The number 1,008,612,731 flashed on the screen in front of the curious crowd at the “It” campaign event Thursday afternoon.
For weeks, the Syracuse University campus has been guessing the true meaning behind the ambiguous campaign seen on the walls of the Schine Student Center or on sidewalks along University Place.
“I have no idea what it is,” said communication design freshman Regina Pardi before the event. “I am really curious.”
Students, faculty and alumni alike hung on the words of Student Association President Dylan Lustig as he opened the “It” campaign reveal.
“SU is a truly special place that thrives on giving us the opportunity to succeed,” Lustig said. “’It’ has helped students like me.”
‘It’ can offer tremendous change, possibility and opportunity to SU, he said.
The meaning behind the ‘What is it?’ signs on campus remained a mystery until Dylan Lustig revealed the success behind the billion-dollar campaign.
Syracuse University set a fundraising goal of $1 billion by the end of this year. With the help of friends, alumni, students, faculty and fans, the university was able to reach that goal three months ahead of time with $1,008,612,731 raised as of Aug. 31.
“Look at what we can accomplish together,” said Deryck Palmer, an SU Trustee and Chairman of the “It” campaign.
The money raised through this campaign is going to impact many aspects of the SU community. $177 million will be allocated to increase the number of scholarships and fellowships available, according to a Sept. 13 press release. $160 million will be given to provide more resources to the faculty through state-of-the-art facilities, additional academic options including a focus on expanding the number of professors.
SU has made a twofold increase, 48 to 99, in the number of endowed professor positions, said Don Mitchell, a distinguished professor of geography.
These funds will spur growth and research at the university that is relevant both locally and globally, he said.
Chelsea Damburg, a 2012 alumna, spoke to the crowd next about her post-graduate life in New York City.
“SU made opening doors into professional life easy,” said Damburg, who dual-majored in broadcast and digital journalism and policy studies. With 46,000 alumni in NYC alone, real world experiences and connections are available, she said.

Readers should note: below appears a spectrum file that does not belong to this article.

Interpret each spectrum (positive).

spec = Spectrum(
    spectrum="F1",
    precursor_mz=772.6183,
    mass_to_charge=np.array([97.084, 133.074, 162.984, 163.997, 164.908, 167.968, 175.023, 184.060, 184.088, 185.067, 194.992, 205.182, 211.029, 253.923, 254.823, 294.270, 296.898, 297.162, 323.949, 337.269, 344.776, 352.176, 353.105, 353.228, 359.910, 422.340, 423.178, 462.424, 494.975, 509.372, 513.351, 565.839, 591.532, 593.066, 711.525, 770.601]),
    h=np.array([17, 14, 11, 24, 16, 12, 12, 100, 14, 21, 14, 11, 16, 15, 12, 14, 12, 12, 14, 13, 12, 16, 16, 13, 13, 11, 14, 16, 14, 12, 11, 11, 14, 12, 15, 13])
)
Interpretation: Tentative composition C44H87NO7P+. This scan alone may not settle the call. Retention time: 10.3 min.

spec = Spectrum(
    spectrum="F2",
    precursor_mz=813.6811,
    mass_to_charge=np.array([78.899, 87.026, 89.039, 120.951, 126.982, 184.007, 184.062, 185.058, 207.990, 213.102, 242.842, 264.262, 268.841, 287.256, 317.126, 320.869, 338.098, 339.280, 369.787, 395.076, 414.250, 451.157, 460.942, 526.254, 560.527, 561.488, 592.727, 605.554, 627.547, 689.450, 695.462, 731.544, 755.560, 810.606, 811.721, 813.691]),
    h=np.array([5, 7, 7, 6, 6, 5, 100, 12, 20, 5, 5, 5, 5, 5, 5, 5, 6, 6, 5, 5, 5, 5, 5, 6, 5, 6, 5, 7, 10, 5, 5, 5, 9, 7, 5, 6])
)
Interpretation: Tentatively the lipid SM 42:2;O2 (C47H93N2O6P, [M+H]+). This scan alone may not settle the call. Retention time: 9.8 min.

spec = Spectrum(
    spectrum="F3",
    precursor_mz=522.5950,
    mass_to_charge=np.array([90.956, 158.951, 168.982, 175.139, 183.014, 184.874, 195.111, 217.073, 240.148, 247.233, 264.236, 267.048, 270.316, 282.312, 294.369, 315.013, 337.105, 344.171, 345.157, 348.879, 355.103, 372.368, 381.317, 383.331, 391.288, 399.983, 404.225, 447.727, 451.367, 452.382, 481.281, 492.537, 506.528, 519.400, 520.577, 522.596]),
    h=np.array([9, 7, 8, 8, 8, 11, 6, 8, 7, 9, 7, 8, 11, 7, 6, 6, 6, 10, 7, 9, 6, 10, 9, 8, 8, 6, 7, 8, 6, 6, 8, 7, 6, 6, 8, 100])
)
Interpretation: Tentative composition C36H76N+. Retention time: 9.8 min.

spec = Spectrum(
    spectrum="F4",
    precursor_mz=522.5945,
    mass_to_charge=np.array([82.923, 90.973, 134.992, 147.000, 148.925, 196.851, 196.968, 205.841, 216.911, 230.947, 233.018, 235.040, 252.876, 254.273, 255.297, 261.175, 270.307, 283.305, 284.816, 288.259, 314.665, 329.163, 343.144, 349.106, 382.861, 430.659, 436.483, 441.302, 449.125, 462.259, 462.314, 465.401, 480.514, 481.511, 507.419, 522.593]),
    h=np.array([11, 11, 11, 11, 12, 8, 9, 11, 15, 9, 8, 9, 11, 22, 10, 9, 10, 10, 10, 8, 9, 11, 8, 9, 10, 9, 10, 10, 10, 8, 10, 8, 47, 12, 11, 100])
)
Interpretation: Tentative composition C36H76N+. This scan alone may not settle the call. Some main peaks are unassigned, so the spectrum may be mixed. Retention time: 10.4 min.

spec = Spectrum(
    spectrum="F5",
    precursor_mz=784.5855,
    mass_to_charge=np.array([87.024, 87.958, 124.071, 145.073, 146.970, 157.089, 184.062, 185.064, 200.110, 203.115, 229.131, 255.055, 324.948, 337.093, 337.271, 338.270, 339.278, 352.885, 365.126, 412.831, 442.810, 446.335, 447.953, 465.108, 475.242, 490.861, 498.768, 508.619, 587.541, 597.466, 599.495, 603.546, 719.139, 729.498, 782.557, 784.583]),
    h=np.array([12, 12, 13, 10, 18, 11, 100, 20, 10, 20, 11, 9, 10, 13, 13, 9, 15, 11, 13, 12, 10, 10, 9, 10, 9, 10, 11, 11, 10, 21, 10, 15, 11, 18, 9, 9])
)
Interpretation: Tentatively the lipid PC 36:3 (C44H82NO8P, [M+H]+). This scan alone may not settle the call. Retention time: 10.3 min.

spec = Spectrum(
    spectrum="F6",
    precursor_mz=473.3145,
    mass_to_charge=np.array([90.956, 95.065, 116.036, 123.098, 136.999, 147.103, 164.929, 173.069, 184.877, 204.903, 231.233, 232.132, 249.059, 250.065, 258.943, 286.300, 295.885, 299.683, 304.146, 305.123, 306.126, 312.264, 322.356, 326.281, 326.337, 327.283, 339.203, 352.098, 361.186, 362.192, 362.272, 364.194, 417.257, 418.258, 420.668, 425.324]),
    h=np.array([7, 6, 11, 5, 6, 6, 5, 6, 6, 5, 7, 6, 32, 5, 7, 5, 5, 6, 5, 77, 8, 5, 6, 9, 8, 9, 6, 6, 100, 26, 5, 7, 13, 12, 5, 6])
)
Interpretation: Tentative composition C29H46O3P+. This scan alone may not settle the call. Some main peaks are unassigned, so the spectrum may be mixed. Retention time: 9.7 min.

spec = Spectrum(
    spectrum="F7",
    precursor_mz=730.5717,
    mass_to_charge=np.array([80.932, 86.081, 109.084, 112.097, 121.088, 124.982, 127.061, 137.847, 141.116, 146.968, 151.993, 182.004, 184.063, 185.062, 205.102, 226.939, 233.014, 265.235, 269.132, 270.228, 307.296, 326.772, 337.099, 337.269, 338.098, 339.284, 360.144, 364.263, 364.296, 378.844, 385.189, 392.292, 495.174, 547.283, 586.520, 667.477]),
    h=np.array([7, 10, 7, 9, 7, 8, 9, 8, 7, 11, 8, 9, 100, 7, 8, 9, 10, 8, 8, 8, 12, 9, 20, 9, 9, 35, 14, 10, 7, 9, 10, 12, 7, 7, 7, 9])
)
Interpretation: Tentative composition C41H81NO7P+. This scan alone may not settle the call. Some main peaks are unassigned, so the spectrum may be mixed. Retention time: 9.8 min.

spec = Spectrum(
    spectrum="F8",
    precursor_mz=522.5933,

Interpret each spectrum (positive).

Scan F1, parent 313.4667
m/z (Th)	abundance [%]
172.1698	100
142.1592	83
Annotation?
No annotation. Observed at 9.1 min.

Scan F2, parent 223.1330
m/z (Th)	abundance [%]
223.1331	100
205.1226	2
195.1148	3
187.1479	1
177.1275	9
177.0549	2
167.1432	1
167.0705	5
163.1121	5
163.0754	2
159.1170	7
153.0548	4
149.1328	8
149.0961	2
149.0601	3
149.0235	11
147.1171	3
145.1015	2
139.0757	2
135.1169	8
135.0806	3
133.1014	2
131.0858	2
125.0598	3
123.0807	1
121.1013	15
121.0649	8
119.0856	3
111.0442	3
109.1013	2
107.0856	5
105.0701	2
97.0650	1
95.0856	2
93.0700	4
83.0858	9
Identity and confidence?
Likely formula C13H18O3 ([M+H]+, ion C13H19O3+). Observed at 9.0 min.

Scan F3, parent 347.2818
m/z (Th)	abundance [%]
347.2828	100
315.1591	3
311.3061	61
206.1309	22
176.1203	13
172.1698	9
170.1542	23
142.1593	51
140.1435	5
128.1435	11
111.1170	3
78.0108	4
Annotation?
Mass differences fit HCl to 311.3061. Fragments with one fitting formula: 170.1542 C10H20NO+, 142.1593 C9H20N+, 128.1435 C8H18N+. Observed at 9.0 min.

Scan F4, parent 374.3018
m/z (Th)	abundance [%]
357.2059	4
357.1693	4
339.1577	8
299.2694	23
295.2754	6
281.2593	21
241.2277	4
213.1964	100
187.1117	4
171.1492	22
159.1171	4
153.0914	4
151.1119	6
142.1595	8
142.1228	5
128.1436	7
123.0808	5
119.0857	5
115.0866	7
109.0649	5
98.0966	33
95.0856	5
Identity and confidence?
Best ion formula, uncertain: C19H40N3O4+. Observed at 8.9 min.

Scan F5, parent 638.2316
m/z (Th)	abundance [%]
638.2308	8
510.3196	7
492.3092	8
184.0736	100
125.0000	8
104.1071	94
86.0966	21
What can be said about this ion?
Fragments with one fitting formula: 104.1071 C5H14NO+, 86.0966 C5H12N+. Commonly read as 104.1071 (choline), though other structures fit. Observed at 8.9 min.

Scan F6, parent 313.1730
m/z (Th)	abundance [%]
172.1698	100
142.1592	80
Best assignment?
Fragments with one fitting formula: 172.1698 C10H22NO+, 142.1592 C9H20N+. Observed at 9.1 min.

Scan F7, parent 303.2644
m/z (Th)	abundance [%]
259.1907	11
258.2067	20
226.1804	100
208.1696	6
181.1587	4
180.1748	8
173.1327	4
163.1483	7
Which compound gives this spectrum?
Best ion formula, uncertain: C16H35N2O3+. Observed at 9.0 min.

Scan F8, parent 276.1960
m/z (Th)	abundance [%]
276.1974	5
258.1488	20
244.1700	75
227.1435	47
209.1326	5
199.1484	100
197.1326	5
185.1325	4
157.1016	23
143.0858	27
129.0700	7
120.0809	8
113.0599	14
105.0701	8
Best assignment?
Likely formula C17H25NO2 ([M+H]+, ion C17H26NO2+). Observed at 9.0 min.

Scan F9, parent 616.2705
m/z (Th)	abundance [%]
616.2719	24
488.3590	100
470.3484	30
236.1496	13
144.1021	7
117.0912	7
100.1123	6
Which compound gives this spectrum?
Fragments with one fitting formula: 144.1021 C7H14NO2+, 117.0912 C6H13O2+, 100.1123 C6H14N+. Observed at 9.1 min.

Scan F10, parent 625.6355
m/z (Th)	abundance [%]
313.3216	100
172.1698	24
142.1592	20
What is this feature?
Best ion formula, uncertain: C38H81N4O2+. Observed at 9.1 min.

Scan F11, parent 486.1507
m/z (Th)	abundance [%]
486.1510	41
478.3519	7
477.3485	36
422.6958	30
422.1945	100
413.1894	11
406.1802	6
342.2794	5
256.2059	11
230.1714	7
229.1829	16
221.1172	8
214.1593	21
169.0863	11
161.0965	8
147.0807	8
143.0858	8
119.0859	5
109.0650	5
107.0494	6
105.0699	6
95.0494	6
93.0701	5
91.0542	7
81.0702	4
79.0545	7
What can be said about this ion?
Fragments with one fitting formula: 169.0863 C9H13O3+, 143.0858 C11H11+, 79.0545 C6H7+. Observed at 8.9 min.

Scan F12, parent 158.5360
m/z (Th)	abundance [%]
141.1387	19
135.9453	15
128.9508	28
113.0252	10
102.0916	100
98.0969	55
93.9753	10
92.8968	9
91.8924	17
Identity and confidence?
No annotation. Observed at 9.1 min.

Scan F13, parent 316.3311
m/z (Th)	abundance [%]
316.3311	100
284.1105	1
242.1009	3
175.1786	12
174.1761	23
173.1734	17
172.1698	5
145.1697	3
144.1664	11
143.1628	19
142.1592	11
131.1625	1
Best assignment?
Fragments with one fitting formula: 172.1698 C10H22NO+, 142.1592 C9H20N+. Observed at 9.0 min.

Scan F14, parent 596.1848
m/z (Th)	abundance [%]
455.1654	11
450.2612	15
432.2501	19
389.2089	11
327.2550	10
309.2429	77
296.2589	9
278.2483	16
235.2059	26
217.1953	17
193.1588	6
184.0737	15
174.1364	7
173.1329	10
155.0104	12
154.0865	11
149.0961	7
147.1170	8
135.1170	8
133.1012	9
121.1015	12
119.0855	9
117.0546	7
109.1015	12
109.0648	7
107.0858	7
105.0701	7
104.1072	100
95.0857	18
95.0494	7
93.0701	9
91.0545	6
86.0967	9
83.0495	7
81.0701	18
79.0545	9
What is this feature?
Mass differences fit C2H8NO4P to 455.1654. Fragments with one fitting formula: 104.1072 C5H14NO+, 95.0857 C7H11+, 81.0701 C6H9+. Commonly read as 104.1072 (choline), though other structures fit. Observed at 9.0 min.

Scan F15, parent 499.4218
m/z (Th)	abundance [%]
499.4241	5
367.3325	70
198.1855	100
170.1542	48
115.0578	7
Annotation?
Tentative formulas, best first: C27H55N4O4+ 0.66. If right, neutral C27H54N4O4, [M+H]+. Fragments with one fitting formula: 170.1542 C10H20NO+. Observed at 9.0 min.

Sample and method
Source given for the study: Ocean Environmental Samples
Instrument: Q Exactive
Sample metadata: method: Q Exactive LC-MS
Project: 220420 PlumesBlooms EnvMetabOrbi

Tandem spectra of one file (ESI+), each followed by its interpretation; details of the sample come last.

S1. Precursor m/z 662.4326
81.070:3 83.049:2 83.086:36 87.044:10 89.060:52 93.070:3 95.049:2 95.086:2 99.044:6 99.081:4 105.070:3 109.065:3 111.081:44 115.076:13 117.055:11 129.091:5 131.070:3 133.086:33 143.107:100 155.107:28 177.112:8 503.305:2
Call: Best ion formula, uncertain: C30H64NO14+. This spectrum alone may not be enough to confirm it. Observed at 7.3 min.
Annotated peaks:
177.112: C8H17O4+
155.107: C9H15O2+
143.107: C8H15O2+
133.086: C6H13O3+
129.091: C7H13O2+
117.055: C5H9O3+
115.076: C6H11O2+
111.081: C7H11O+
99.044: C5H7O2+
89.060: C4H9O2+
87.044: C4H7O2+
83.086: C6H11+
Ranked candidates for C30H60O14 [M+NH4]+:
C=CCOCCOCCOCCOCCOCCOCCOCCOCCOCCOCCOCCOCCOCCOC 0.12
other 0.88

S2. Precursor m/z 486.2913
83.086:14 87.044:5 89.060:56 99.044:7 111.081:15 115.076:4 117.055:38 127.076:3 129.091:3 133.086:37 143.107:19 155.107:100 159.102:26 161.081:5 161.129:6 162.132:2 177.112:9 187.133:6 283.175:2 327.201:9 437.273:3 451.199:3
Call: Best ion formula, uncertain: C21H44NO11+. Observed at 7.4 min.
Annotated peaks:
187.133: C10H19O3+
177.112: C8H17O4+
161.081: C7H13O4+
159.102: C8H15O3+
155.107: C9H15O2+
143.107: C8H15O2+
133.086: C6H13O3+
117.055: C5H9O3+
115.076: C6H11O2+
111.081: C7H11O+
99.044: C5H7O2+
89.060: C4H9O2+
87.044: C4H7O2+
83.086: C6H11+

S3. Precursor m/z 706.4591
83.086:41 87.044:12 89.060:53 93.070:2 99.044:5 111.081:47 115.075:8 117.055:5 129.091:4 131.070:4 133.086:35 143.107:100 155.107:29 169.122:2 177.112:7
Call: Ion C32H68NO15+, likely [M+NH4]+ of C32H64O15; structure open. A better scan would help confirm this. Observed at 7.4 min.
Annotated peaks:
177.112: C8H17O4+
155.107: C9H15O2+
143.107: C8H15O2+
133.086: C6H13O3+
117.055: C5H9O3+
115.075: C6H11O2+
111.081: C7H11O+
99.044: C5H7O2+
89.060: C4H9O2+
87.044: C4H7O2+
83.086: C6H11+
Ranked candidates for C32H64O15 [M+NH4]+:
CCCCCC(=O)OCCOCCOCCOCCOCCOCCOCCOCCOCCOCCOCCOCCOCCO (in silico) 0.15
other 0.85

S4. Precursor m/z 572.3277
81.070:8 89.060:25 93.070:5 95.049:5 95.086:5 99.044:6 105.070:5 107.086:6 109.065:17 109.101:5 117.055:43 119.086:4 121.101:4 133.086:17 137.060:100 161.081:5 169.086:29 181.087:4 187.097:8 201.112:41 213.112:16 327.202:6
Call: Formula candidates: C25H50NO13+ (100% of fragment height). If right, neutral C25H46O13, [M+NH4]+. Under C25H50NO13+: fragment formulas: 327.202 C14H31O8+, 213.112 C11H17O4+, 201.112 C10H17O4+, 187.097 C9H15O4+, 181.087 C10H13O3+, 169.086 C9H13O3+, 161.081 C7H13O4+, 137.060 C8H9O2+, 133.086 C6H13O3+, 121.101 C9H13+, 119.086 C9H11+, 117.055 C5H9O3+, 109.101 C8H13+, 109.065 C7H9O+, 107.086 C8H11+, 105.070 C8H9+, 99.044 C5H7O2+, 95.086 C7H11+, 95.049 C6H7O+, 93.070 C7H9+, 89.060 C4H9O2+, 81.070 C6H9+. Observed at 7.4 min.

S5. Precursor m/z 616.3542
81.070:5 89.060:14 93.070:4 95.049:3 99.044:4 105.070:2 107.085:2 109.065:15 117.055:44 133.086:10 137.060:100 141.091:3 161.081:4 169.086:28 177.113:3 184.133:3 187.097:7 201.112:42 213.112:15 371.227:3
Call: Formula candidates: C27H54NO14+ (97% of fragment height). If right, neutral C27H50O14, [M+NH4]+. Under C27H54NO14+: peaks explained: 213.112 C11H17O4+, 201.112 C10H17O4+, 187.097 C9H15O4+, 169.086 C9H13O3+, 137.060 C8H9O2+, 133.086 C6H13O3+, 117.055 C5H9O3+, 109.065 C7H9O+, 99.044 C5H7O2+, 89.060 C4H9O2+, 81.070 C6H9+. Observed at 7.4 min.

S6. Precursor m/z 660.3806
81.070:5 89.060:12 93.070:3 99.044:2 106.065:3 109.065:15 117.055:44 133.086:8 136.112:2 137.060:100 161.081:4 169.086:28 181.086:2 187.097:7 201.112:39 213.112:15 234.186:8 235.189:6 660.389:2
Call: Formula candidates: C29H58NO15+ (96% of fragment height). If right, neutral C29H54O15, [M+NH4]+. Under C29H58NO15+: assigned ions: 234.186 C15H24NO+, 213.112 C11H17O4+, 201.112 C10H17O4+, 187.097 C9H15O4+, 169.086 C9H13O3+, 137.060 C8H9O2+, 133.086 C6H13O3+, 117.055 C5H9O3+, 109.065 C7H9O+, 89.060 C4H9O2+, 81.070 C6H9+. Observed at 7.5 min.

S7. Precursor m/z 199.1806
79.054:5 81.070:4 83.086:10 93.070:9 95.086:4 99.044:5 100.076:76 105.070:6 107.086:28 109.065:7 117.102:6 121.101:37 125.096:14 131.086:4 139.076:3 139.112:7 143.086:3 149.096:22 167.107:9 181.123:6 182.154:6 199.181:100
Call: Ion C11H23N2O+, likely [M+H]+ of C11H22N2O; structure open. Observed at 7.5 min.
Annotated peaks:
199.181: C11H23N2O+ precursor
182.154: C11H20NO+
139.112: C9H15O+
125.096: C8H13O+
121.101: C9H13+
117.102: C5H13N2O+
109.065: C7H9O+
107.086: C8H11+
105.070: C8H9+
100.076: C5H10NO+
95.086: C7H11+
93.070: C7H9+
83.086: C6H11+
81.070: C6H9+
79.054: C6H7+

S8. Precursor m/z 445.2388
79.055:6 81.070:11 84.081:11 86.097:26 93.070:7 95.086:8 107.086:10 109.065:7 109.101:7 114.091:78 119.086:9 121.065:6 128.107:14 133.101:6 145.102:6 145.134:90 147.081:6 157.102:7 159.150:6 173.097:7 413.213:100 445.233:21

“SU helped me reach my dream of a NYC career,” Damburg said. Damburg has even met fellow SU alumni on the streets of NYC.
This deep alumni connection between NYC and SU inspired the creation of a new university center located in within the city.
Separate from the Lubin House, the Fisher Center will expand the NYC experience for SU students from all disciplines, Damburg said.
The donor and founder of the Fischer Center, Winston Fischer, a 1996 SU alumni, called the center an opportunity to “test learning in the real world.”
“I am continually impressed at SU grads,” Fisher said. The center will be a hands-on introduction into the workplace with valuable networking opportunities with alumni in the area.
Permanent space is still being acquired for the center. Similar to the SU program in Los Angeles, the Fisher Center will provide opportunities for students to gain real-world experience and the best possible networking connections for the future.
“I couldn’t be more excited,” said broadcast and digital journalism sophomore Sara Berlinger. “NYC is a huge market to get real world experience.”
The strength of SU is when students leave the campus, and give back, Fisher said.
“If we stick together, help each other out, and continue to work hard, nothing can stop us, “he said. “We can do anything, we’re SU grads.”
One thousand five hundred members of the SU staff and hundreds of students donated to the billion-dollar campaign, Palmer said. During the campaign there were 191 donations of $1 million or more, 33 of those being over $5 million, according to the release.
“Without us and without all of you it wouldn’t have been possible,” Palmer said. ‘It’ is the students, faculty, parents and alumni who bleed orange, he said. “’It’ encompasses us all.”